Ansible: Modules and Action Plugins
After some time spent writing Ansible playbooks, one often discovers repetitive patterns of actions that she would like to extract in a single function in order to stay DRY and increase readability.
For instance, my team has a frequent need to backup files and directories before applying any modifications to some machines. Those machines are legacy ones that have been setup a long time ago and cannot be treated as phoenix servers. We decided nonetheless to code some operations for them with Ansible, but we take extra care to ensure that every error is detected as soon as it occurs and that the modification is immediately rolled back. And in any case, all sensitive bits of these machines are backed up before touching them.
That last part translates to the following sequence of actions (which translates into 6 Ansible actions):
- feed a timestamp variable
- if the path to backup is a folder, make a tarsal
- copy the file to backup to
- create or replace a symbolic link from the parent directory of the original file to the latest backup (to advertise the backup and make it easy to restore it)
After some playbooks had been written that way, my team got tired of those verbose sequences of actions, and we searched for a way to write them in a simpler and readable way. The natural solution seemed to write our own module.
Modules are single scripts that will be deployed on target hosts. Custom modules must be placed in some folder present in the
ANSIBLE_LIBRARY path variable, or alongside playbook under
./library. Module files must be executable and they must be given the name one want to use to call them (thus, without extension). They are then used in the same way as standard modules:
Here is the structure of a simple backup module (
./library/backup), using Ansible Python API:
The previous module can be used as follows:
That’s already a big improvement:
- We reduced 6 actions into one.
- The result is far more readable.
- One still have to specify the backup directory for each execution of the module.
- We would like to share the same timestamp for all executions of the module within the same playbook run.
A solution would be to define the backup directory as a variable, and to have the module read this variable. Similarly, the module could write the generated timestamp into a variable that it would read upon further executions.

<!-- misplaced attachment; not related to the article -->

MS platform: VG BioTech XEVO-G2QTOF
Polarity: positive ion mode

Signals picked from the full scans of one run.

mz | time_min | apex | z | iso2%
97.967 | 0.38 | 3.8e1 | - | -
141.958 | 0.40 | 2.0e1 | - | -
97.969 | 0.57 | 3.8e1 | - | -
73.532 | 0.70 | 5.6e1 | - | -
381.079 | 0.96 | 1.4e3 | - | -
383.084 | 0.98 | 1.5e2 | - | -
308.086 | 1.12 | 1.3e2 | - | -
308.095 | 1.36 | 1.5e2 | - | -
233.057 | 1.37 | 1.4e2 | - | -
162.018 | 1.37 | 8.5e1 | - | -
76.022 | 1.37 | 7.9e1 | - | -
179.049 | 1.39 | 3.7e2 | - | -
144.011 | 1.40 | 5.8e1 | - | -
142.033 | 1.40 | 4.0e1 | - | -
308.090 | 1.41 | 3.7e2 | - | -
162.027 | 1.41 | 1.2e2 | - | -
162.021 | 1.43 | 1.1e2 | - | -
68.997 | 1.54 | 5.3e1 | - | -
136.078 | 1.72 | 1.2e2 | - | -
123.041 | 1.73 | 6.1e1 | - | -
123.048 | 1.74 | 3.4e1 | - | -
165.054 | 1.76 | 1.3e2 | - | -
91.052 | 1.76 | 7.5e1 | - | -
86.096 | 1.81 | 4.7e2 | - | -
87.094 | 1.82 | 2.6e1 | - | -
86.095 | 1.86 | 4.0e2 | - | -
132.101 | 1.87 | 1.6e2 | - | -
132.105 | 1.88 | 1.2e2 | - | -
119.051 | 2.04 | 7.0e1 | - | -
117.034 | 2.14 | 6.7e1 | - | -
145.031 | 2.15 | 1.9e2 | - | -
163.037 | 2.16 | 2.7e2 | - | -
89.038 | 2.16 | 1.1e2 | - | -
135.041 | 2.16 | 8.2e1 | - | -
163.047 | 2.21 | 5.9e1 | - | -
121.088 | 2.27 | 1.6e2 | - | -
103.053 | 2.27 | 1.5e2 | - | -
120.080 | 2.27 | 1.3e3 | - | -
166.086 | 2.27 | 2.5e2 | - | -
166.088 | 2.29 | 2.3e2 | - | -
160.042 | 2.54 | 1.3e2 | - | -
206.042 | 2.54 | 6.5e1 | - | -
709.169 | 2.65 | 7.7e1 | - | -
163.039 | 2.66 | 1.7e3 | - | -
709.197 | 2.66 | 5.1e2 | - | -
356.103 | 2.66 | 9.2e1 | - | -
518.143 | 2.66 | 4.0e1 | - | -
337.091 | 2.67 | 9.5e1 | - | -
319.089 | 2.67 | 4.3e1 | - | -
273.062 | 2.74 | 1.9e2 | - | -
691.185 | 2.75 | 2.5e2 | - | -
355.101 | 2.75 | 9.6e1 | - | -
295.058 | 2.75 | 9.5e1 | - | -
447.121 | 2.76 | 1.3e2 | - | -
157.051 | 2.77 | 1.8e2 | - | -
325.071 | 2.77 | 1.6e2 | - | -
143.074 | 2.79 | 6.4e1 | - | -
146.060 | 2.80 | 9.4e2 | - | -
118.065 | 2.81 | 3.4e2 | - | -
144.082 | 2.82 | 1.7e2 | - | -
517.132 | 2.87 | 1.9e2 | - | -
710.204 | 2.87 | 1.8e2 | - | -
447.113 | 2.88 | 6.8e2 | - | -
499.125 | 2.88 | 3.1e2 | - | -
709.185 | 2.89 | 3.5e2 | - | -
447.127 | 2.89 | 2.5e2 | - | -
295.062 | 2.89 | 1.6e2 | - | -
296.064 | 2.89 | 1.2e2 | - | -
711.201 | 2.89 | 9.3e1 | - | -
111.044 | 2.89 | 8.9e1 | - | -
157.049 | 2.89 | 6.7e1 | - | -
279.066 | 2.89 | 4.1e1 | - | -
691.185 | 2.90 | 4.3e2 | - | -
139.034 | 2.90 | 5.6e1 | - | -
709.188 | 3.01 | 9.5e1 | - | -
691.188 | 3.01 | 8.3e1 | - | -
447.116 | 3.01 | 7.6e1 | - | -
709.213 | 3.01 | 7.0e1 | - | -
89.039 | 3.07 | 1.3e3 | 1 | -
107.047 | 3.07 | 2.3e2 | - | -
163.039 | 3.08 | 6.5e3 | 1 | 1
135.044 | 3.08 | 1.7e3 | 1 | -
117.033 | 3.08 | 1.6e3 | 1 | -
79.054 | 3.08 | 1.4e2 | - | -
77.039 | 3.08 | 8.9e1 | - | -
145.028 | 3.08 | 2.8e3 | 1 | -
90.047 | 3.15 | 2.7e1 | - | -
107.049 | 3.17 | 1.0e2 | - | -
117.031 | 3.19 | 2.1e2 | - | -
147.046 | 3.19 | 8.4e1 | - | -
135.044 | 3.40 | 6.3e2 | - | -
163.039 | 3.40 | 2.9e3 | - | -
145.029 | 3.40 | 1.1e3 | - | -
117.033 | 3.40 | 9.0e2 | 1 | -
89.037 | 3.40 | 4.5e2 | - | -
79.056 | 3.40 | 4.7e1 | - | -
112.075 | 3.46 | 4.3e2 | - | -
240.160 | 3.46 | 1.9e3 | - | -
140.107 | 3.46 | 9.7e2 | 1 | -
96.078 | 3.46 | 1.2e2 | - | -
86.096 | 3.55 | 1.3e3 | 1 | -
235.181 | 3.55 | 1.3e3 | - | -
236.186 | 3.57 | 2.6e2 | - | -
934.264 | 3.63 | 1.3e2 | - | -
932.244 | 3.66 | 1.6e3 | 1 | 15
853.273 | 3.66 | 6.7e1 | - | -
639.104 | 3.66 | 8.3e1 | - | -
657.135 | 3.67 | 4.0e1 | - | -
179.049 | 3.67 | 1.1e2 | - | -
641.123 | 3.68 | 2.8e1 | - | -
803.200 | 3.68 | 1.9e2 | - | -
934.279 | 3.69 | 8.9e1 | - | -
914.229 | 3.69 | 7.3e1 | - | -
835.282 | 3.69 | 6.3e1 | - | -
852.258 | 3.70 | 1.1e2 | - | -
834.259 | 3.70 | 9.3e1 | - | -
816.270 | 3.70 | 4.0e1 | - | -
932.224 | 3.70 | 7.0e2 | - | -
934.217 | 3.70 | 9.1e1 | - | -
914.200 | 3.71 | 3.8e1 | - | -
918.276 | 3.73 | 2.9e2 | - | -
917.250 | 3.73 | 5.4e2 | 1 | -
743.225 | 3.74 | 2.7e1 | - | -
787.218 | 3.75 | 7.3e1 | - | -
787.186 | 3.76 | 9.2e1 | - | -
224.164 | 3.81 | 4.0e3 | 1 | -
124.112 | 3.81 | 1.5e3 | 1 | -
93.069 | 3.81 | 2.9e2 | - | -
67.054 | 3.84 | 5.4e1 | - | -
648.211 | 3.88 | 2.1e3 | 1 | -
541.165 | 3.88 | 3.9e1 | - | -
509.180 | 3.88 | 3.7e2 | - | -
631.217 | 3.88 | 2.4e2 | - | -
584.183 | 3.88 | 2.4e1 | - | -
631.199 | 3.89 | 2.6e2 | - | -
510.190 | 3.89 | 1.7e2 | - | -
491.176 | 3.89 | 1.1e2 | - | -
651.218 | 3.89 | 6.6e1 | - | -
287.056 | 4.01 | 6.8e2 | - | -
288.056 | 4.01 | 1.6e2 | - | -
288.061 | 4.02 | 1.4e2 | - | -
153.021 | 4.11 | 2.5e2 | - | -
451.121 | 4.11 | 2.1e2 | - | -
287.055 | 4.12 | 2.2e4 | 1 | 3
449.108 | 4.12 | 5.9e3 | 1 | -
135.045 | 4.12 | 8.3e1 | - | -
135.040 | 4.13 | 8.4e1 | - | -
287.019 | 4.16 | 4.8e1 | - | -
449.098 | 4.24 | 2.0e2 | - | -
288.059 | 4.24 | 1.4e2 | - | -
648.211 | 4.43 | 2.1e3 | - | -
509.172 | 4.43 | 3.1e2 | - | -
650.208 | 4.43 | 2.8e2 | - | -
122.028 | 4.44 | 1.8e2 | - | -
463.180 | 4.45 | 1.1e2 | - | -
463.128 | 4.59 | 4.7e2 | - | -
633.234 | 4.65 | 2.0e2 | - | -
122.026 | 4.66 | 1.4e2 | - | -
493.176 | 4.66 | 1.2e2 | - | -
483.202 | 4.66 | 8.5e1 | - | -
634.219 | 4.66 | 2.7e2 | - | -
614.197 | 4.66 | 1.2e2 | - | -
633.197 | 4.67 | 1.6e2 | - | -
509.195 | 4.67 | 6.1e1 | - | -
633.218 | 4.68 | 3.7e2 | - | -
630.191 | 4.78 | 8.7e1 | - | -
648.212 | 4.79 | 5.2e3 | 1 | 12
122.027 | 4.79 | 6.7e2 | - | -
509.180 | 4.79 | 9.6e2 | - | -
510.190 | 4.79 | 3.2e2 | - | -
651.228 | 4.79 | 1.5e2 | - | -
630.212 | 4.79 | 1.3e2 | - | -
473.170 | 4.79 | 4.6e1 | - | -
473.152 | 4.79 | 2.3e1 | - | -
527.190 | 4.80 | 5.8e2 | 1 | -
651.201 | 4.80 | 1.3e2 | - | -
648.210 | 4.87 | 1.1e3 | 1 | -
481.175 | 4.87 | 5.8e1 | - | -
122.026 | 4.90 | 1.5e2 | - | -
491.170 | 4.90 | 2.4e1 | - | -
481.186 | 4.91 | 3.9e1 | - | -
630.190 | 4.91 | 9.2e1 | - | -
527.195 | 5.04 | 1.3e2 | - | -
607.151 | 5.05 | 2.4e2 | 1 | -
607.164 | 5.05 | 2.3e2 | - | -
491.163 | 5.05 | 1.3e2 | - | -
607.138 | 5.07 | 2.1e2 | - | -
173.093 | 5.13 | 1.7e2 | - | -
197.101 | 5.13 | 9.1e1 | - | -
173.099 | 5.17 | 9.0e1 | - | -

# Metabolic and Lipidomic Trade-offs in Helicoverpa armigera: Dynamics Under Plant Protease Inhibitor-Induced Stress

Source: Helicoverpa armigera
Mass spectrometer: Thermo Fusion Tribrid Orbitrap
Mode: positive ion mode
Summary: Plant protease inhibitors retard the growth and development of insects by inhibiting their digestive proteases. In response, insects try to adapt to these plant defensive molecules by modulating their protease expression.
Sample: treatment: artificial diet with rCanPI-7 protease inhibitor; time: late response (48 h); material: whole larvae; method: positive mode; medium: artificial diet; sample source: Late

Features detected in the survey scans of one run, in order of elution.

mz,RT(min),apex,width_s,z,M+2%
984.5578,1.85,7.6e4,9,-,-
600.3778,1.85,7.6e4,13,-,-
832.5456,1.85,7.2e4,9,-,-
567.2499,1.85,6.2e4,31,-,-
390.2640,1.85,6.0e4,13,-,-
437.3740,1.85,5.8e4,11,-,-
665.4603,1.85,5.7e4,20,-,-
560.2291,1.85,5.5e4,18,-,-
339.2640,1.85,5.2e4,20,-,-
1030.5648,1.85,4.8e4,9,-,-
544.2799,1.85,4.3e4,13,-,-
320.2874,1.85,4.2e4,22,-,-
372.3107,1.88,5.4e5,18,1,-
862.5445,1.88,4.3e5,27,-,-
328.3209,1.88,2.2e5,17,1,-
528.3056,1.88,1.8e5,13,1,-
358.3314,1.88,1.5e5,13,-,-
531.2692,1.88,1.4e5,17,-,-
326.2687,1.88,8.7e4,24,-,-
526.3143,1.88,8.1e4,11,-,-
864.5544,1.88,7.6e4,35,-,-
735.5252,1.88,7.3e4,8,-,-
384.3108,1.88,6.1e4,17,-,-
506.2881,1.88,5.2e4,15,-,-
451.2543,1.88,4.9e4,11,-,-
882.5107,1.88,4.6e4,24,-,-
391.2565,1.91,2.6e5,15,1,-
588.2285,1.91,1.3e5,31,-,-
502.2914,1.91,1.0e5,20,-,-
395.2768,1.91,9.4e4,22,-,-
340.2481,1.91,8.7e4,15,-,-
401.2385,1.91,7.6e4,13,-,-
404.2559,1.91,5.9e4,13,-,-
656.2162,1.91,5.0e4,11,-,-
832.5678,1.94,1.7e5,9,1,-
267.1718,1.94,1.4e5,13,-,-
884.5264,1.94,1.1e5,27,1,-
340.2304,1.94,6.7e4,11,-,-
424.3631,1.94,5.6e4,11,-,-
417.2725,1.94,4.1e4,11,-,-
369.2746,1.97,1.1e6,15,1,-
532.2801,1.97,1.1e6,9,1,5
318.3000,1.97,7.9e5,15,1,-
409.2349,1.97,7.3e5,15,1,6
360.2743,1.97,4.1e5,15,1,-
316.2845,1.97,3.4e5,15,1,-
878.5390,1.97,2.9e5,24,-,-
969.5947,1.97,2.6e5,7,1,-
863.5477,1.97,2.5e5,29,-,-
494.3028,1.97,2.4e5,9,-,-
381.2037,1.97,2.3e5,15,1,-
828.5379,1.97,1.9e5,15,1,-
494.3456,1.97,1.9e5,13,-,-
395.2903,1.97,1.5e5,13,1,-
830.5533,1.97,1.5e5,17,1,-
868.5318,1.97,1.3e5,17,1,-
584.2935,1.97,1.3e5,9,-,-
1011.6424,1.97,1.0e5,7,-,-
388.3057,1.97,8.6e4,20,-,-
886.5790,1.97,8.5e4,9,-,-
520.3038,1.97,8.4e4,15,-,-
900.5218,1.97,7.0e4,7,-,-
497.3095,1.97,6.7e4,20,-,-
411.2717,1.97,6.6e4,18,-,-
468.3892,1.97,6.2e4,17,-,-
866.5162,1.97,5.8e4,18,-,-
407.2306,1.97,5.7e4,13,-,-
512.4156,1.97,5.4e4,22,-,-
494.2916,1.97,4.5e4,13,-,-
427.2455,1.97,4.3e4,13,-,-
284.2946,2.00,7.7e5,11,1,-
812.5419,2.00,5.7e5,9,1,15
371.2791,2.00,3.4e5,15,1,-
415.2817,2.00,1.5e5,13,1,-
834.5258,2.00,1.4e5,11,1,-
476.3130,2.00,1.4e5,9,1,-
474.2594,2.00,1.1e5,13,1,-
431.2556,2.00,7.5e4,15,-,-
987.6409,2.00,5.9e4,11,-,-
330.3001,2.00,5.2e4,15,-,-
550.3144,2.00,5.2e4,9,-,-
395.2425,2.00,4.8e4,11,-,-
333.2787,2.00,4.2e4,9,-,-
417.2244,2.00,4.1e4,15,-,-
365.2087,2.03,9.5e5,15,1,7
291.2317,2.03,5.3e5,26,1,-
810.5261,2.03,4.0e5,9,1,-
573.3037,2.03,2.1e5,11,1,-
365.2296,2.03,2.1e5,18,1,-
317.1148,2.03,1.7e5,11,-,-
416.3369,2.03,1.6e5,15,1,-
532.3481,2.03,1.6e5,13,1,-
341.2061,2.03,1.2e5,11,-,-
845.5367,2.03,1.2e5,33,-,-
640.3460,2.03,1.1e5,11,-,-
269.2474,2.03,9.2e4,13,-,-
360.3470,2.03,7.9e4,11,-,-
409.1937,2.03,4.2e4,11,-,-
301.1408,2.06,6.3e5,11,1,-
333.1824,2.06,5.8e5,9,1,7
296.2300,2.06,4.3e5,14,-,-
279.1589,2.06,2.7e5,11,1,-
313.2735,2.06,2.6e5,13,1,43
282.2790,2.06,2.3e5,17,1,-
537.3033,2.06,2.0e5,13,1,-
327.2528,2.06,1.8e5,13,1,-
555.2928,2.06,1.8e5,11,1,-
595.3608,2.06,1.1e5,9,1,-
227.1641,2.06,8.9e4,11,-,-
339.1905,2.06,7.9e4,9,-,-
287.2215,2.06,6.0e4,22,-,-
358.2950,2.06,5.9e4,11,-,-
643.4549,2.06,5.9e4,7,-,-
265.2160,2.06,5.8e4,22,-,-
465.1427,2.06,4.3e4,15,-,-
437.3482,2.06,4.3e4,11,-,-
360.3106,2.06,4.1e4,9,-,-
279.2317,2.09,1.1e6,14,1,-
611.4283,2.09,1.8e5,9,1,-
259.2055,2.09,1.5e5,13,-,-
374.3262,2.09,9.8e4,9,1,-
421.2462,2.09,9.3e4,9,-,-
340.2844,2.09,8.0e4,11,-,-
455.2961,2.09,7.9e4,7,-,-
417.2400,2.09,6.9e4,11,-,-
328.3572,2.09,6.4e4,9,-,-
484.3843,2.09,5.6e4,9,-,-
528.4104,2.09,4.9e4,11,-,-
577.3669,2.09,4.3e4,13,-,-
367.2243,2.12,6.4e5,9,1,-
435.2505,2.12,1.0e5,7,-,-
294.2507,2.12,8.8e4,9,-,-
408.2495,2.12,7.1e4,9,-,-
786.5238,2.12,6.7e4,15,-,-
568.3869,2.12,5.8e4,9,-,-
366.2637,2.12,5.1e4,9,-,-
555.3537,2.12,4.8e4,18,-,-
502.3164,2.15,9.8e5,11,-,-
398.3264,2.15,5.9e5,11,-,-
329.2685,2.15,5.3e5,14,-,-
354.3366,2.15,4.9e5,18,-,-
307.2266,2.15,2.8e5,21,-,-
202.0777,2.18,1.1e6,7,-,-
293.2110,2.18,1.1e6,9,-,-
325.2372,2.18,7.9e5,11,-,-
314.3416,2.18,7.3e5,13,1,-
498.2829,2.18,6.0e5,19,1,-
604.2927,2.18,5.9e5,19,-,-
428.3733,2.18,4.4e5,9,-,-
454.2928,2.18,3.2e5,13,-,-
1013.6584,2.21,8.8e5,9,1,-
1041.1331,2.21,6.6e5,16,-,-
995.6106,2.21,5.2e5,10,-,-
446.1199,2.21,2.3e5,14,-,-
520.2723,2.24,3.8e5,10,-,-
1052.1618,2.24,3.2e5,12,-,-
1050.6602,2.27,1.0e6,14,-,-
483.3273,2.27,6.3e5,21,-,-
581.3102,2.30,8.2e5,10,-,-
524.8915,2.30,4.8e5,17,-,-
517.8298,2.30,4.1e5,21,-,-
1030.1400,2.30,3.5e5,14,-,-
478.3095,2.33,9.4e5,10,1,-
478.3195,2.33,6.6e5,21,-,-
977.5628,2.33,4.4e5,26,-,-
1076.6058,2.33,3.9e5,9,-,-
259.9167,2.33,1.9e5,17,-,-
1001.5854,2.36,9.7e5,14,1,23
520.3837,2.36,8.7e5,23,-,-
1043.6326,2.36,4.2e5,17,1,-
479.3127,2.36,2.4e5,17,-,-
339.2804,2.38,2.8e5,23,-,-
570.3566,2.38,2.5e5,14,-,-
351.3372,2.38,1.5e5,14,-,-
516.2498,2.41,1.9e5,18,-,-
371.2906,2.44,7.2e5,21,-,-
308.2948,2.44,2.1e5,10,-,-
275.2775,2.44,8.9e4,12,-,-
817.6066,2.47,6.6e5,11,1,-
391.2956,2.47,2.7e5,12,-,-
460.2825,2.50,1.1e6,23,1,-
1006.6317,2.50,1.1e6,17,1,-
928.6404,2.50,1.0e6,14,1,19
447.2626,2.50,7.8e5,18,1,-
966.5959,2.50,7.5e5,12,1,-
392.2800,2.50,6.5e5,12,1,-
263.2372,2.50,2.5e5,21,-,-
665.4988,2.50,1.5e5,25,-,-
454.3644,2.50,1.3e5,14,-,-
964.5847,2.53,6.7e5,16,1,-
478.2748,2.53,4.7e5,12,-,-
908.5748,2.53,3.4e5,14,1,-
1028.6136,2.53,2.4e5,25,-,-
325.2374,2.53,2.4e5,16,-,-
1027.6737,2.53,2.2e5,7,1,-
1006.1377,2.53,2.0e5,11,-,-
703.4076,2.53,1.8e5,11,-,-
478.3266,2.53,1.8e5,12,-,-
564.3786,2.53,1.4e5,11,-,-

Unfortunately, modules can’t read or write variables. All they can access is the facts of the target machine they are executed on. That led us to action plugins.
As explained on Ansible’s Google Group: “action_plugins are a special type of module, or a compliment to existing modules. action_plugins get run on the ‘master’ instead of on the target, for modules like file/copy/template, some of the work needs to be done on the master before it executes things on the target. The action plugin executes first and can then execute (or not) the normal module”.
For instance, the copy action plugin calls (
_execute_module) the copy module.
Custom action plugins must be placed under the configured
action_plugins path, or alongside playbooks under
Then they can be called as follows:
Or, if a file with the same name — even an empty one — is placed in the module path (see previous section) they can be called as a module:
As said above, action_plugins are executed on the “master”, so they are part of the playbook run and can see existing variables or create new variables:
So now we have a way to work on the target machine but without seeing variables, and a way to see variables but on the orchestration machine only. To solve our problem, we will have to combine those two.
A Solution Tying Them Together
Here is the trick: as quoted in the previous section, an action plugin and a module can have the same name, in which case the action plugin will be executed rather than the plugin, but since an action plugin can execute a module, we can write an action plugin that will call its module counterpart.
Here is a working example.
In the module (
./library/backup), all parameters are required:
But the action plugin (
./action_plugins/backup.py) will attempt to provide default values from variables:
This implementation allows for the following use cases:
The complete implementation can be found on Github.
blog comments powered by Disqus